Anger IQ (adolescence thru adult)
- Educates players about the hazards of irrational thinking associated with anger
- Give plays practice avoiding them by using a set of principles for dealing with anger
- Players will translate this rehearsal of responsible decisions made under conditions of anger to the real world
- Suitable for ages 14 through young adult
The Anger IQ game educates players about the hazards of irrational thinking associated with anger, and gives them practice avoiding them by using a set of principles for dealing with anger. Players will translate this rehearsal of responsible decisions made under conditions of anger to the real world. This combined use of CBT (Cognitive Behavioral Therapy) and Social Learning Theory is particularly effective.
This game is unique in its approach and is an extremely effective tool used alone or as a complement to anger control skills and other training methods that individuals have previously experienced. The game box includes a CD with a PowerPoint presentation that serves both as a review of the new anger research and an introduction to the Anger IQ game.
Players will learn:
1. to handle anger in a thoughtful, non-violent manner;
2. that decisions made in anger can cause dangerous outcomes;
3. that blame is not an option in helping to control angry situations, and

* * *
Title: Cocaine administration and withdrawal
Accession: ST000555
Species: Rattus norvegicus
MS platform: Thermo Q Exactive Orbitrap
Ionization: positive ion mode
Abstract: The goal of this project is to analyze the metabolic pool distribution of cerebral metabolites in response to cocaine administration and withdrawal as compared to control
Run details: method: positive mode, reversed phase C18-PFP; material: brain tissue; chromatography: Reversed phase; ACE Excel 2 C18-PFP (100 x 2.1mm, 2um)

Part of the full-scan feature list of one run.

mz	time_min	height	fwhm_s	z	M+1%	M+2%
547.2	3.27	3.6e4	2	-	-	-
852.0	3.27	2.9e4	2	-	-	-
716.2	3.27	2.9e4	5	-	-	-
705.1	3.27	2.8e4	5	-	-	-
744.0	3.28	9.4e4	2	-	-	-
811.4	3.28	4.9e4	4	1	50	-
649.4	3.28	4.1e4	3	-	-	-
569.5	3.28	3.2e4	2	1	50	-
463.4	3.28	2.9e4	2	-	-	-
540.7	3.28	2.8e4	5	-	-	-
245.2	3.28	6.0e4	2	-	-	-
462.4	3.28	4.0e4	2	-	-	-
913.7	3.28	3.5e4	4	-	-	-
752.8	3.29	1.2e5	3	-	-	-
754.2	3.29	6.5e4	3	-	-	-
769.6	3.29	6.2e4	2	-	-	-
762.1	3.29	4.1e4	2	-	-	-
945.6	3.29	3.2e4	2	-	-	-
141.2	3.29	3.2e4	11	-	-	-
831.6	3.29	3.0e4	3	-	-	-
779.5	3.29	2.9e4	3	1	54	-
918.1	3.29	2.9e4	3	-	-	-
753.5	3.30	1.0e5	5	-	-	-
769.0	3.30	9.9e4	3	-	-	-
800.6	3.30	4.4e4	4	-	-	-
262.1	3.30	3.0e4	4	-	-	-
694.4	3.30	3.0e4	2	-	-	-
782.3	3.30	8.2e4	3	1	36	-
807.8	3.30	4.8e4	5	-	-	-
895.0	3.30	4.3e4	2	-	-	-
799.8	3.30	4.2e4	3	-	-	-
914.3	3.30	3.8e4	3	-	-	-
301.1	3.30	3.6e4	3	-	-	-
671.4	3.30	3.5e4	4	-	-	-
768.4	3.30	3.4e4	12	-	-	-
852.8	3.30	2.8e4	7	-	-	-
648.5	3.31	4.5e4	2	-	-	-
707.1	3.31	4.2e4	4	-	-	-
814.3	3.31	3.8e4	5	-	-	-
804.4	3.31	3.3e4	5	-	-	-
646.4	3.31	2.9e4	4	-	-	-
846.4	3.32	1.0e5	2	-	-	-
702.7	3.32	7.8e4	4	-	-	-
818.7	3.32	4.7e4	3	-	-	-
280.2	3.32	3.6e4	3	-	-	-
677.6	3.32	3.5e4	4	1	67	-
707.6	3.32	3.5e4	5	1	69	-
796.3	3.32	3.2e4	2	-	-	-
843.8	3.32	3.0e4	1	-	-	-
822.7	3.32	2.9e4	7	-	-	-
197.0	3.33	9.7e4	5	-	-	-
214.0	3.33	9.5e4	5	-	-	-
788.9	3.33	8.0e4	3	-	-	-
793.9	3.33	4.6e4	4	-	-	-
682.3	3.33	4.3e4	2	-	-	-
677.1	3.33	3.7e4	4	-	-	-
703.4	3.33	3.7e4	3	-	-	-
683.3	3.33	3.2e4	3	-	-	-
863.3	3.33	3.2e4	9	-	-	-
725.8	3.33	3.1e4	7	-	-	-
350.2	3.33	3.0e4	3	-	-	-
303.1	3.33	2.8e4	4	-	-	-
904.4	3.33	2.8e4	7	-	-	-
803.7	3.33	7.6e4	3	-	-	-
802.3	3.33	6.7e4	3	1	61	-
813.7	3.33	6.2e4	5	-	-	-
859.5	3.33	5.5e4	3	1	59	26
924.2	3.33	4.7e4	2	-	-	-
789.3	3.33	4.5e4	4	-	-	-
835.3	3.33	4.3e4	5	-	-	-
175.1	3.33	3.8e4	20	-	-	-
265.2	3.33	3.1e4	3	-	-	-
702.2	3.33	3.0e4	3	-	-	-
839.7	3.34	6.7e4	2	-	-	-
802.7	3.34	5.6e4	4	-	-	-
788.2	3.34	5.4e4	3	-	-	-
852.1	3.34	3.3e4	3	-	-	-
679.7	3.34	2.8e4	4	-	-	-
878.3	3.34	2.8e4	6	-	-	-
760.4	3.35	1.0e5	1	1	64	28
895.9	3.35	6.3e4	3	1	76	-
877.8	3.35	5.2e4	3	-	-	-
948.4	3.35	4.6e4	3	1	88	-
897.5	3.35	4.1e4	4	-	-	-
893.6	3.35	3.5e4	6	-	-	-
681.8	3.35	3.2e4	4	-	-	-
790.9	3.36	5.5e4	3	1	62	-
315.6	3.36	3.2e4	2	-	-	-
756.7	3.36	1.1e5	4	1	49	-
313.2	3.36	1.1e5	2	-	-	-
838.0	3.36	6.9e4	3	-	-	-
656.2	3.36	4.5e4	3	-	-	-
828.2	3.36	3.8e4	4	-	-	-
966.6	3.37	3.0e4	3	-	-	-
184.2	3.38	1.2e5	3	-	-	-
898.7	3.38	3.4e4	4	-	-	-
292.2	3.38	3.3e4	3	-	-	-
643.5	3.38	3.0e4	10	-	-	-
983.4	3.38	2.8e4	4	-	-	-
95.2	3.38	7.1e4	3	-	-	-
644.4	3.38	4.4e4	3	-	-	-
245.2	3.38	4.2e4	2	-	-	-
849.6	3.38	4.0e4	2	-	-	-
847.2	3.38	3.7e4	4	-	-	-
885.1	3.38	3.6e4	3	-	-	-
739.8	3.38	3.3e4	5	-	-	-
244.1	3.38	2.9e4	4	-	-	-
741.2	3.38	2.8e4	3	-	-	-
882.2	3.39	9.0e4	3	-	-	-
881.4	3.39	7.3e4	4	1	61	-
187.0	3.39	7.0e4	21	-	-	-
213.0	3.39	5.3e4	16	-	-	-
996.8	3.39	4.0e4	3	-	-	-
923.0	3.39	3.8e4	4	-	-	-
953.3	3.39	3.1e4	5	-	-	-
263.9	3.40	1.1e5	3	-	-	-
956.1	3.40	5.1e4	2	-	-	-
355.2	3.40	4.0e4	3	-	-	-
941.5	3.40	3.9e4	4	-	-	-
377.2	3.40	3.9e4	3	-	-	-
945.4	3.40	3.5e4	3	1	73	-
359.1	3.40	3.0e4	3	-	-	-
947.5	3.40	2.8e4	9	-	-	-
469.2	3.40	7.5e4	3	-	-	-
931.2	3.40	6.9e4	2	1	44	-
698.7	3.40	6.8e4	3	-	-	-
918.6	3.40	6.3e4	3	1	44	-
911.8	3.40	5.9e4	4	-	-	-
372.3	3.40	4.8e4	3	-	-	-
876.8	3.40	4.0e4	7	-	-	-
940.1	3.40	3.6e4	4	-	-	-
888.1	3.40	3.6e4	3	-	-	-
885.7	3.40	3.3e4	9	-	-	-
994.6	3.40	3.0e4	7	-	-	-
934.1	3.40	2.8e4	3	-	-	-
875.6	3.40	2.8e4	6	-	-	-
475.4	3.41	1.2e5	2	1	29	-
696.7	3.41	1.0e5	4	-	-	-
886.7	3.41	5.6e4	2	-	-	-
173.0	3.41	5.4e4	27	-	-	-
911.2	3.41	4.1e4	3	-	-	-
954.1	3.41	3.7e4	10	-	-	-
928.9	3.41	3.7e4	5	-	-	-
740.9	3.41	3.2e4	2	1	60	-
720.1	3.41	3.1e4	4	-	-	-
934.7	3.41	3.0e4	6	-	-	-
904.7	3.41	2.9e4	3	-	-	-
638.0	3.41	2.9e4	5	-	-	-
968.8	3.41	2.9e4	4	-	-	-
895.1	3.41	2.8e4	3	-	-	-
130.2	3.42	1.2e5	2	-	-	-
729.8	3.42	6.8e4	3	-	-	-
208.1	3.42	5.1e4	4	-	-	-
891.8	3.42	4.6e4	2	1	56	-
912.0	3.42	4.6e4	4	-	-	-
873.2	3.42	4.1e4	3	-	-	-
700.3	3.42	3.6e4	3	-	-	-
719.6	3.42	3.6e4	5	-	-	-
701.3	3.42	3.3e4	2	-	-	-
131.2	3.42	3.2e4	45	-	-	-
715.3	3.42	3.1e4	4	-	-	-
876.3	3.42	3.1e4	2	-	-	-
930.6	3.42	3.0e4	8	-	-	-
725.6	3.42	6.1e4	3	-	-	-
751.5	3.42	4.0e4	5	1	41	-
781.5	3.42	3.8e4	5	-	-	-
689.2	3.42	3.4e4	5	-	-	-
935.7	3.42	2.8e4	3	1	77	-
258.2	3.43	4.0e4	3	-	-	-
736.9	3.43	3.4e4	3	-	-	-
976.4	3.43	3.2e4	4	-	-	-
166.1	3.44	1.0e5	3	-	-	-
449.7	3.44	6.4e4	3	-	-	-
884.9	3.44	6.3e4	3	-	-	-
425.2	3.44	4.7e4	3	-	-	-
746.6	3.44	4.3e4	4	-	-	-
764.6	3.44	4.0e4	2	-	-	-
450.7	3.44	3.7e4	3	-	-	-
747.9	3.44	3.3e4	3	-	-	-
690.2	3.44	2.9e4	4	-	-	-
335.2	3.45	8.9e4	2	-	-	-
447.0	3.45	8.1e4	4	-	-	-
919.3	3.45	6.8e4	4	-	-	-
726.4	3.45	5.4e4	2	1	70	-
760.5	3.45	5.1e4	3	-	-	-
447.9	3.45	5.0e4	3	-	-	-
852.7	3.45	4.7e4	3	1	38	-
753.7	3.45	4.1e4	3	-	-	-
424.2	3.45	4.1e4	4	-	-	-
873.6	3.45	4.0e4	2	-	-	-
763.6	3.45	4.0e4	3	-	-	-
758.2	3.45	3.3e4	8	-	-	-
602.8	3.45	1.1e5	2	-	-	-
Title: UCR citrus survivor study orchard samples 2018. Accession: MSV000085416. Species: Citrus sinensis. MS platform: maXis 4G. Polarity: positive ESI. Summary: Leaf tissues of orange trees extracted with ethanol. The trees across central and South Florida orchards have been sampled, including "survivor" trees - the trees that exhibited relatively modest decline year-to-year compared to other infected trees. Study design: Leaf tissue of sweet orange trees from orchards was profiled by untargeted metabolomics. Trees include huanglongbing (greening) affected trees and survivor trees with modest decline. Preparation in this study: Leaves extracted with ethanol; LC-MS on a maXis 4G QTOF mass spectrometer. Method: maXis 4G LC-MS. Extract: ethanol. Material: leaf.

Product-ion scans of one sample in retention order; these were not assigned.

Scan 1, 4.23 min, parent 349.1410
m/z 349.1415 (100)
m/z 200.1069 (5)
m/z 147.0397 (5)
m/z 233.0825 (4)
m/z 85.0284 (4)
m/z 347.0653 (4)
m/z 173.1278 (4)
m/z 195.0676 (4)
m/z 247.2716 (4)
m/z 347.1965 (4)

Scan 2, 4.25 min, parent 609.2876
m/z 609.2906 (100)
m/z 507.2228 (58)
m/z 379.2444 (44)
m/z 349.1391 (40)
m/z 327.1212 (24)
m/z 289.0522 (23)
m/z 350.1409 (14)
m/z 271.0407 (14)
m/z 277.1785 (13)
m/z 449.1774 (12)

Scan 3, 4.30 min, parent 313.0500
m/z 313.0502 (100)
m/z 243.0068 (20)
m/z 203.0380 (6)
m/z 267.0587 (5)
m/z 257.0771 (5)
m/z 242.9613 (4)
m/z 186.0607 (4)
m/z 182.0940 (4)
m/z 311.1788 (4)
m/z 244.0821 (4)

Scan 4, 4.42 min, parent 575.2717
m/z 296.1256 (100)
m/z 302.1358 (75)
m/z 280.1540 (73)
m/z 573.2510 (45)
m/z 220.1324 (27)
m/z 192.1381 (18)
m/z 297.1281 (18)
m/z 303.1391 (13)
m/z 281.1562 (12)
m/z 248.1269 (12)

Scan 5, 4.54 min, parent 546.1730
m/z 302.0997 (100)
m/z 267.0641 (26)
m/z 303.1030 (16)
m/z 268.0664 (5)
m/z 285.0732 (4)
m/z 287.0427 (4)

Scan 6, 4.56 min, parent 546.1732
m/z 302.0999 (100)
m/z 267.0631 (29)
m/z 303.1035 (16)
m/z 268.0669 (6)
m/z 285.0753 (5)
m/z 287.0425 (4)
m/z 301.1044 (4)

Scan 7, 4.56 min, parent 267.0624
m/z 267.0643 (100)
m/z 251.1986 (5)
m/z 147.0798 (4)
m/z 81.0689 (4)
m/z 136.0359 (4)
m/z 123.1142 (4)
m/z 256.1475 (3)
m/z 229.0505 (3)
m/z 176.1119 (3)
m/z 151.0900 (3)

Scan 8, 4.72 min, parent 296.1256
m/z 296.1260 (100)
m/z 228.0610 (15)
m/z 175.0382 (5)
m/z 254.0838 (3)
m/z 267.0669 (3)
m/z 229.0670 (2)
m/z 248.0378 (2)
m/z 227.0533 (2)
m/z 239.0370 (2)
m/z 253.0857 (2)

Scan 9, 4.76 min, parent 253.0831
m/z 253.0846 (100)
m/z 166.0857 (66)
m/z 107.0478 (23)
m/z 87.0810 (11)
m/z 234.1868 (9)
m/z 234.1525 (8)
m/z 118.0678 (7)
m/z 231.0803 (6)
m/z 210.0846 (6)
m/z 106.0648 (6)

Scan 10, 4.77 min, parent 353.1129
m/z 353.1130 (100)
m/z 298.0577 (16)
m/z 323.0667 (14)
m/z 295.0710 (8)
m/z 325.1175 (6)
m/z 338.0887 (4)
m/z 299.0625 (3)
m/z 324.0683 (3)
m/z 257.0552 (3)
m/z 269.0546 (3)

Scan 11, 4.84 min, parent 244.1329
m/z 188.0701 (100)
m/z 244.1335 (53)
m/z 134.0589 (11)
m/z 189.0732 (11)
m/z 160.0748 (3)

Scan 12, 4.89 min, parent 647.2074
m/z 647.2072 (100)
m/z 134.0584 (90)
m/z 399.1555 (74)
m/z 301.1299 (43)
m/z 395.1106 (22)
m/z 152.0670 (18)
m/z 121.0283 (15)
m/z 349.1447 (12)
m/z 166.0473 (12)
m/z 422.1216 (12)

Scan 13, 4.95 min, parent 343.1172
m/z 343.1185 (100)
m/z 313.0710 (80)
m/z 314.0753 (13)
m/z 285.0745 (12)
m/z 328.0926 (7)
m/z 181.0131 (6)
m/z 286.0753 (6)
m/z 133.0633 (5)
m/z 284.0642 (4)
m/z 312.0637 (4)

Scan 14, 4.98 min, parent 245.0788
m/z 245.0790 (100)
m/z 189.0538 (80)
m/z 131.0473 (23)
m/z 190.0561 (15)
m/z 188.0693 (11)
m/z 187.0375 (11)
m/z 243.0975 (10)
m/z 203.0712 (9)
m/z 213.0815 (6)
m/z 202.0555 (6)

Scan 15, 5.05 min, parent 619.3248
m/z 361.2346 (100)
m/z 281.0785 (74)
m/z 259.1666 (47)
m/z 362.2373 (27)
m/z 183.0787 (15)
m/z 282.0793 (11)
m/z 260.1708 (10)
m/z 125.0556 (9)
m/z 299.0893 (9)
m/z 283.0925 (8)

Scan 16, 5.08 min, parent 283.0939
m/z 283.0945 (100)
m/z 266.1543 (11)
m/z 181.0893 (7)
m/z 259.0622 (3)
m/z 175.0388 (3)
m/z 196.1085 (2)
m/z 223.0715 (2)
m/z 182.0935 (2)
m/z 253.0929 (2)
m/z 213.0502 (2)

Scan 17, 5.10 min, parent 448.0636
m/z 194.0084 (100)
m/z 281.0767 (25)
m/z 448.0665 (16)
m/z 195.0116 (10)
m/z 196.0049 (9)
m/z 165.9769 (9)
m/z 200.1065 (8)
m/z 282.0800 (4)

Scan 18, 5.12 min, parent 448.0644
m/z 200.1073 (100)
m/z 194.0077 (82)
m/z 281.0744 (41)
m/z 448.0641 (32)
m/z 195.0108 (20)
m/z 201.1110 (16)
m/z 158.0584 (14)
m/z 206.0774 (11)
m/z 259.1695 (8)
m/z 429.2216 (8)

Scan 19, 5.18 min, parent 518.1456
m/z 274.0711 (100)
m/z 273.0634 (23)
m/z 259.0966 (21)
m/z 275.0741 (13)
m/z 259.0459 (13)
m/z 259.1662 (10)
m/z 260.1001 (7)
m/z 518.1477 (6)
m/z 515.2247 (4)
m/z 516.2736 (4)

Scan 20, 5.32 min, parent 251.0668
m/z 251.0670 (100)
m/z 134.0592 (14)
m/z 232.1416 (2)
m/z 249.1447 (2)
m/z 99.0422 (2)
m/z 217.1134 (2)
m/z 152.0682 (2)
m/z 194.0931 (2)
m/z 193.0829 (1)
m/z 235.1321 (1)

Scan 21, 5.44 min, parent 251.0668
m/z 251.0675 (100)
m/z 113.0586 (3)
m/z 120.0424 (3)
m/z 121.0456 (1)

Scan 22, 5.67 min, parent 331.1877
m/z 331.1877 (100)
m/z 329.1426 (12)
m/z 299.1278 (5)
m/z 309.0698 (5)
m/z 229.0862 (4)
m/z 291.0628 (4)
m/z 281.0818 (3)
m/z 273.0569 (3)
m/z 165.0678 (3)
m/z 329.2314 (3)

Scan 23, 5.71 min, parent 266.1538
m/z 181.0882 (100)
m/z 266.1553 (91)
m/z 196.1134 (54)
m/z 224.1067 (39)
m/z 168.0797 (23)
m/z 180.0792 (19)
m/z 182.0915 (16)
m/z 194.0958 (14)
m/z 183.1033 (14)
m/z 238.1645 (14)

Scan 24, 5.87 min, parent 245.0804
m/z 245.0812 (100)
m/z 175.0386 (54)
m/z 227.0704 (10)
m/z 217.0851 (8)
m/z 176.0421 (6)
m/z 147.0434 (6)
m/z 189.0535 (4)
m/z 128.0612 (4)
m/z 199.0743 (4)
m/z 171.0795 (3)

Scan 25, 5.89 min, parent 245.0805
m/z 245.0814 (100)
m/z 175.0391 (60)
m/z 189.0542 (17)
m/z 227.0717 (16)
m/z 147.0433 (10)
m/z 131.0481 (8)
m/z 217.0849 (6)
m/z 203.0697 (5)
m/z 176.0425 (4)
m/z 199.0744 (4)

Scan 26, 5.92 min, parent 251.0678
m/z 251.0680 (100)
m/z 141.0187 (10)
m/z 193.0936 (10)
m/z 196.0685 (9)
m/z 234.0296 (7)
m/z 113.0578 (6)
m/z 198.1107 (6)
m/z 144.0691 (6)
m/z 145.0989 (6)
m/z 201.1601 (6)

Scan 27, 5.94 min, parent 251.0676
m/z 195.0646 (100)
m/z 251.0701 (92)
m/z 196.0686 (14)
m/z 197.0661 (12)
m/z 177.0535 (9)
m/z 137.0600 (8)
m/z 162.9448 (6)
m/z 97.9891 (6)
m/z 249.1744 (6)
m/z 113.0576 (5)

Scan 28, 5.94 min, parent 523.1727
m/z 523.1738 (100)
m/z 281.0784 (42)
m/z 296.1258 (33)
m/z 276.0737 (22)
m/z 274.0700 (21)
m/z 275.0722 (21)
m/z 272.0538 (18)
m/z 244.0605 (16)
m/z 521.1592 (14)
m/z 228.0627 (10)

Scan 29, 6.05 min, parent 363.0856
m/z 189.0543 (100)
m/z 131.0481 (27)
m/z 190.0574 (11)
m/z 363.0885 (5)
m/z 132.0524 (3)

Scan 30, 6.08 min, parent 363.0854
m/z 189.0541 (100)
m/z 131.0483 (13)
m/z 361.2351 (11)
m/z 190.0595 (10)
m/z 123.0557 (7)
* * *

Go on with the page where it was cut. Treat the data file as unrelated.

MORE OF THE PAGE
4. methods of anger reduction
Suitable for ages 14 through young adult
About Anger & Cognitive Distortions
Our emotions have an important and far reaching impact on our attitudes, decisions, and actions. Positive emotions, such as happiness and hopefulness tend to make us optimistic, while negative emotions, such as sadness and uncertainty lead to pessimism.
Recent research has established that one negative emotion, anger, is completely different in its impact than other negative emotions, often with disastrous consequences for the angry person and others. This research, in addition to showing that anger breeds optimism, has shown that the anger makes people:
exceedingly optimistic about the success of their own actions,
eager to act quickly, and careless in their analyses of the situations that cause the anger. Angry people are more likely to:
blame a person rather than the situation for the problem that caused the anger,
be overly optimistic about the likelihood of positive outcomes of anticipated action,
discount, or even totally ignore, the chances of negative outcomes occurring, and
be more likely to use stereotypes and other cognitive shortcuts for making decisions.
It is apparent that these factors make the angry person at risk for poor and excessively risky decisions. The above is true of most angry people, not just those who are prone to anger or violence. Blame plays an especially important role. Angry people feel an urgent need to assign responsibility for the event that caused the anger. The blame causes more anger, and the anger results in more intense blame. Blame and anger feed off of each other in this recursive relationship, resulting in even greater mistakes caused by the factors outlined above. Learning anger control skills, such as delaying action by counting to ten or self-talk can help prevent bad decisions; however, direct knowledge of how anger affects the decision making process can give individuals an extremely useful tool to avoid all the mistakes listed above. The Anger IQ game does exactly this.
Publication date: May 2012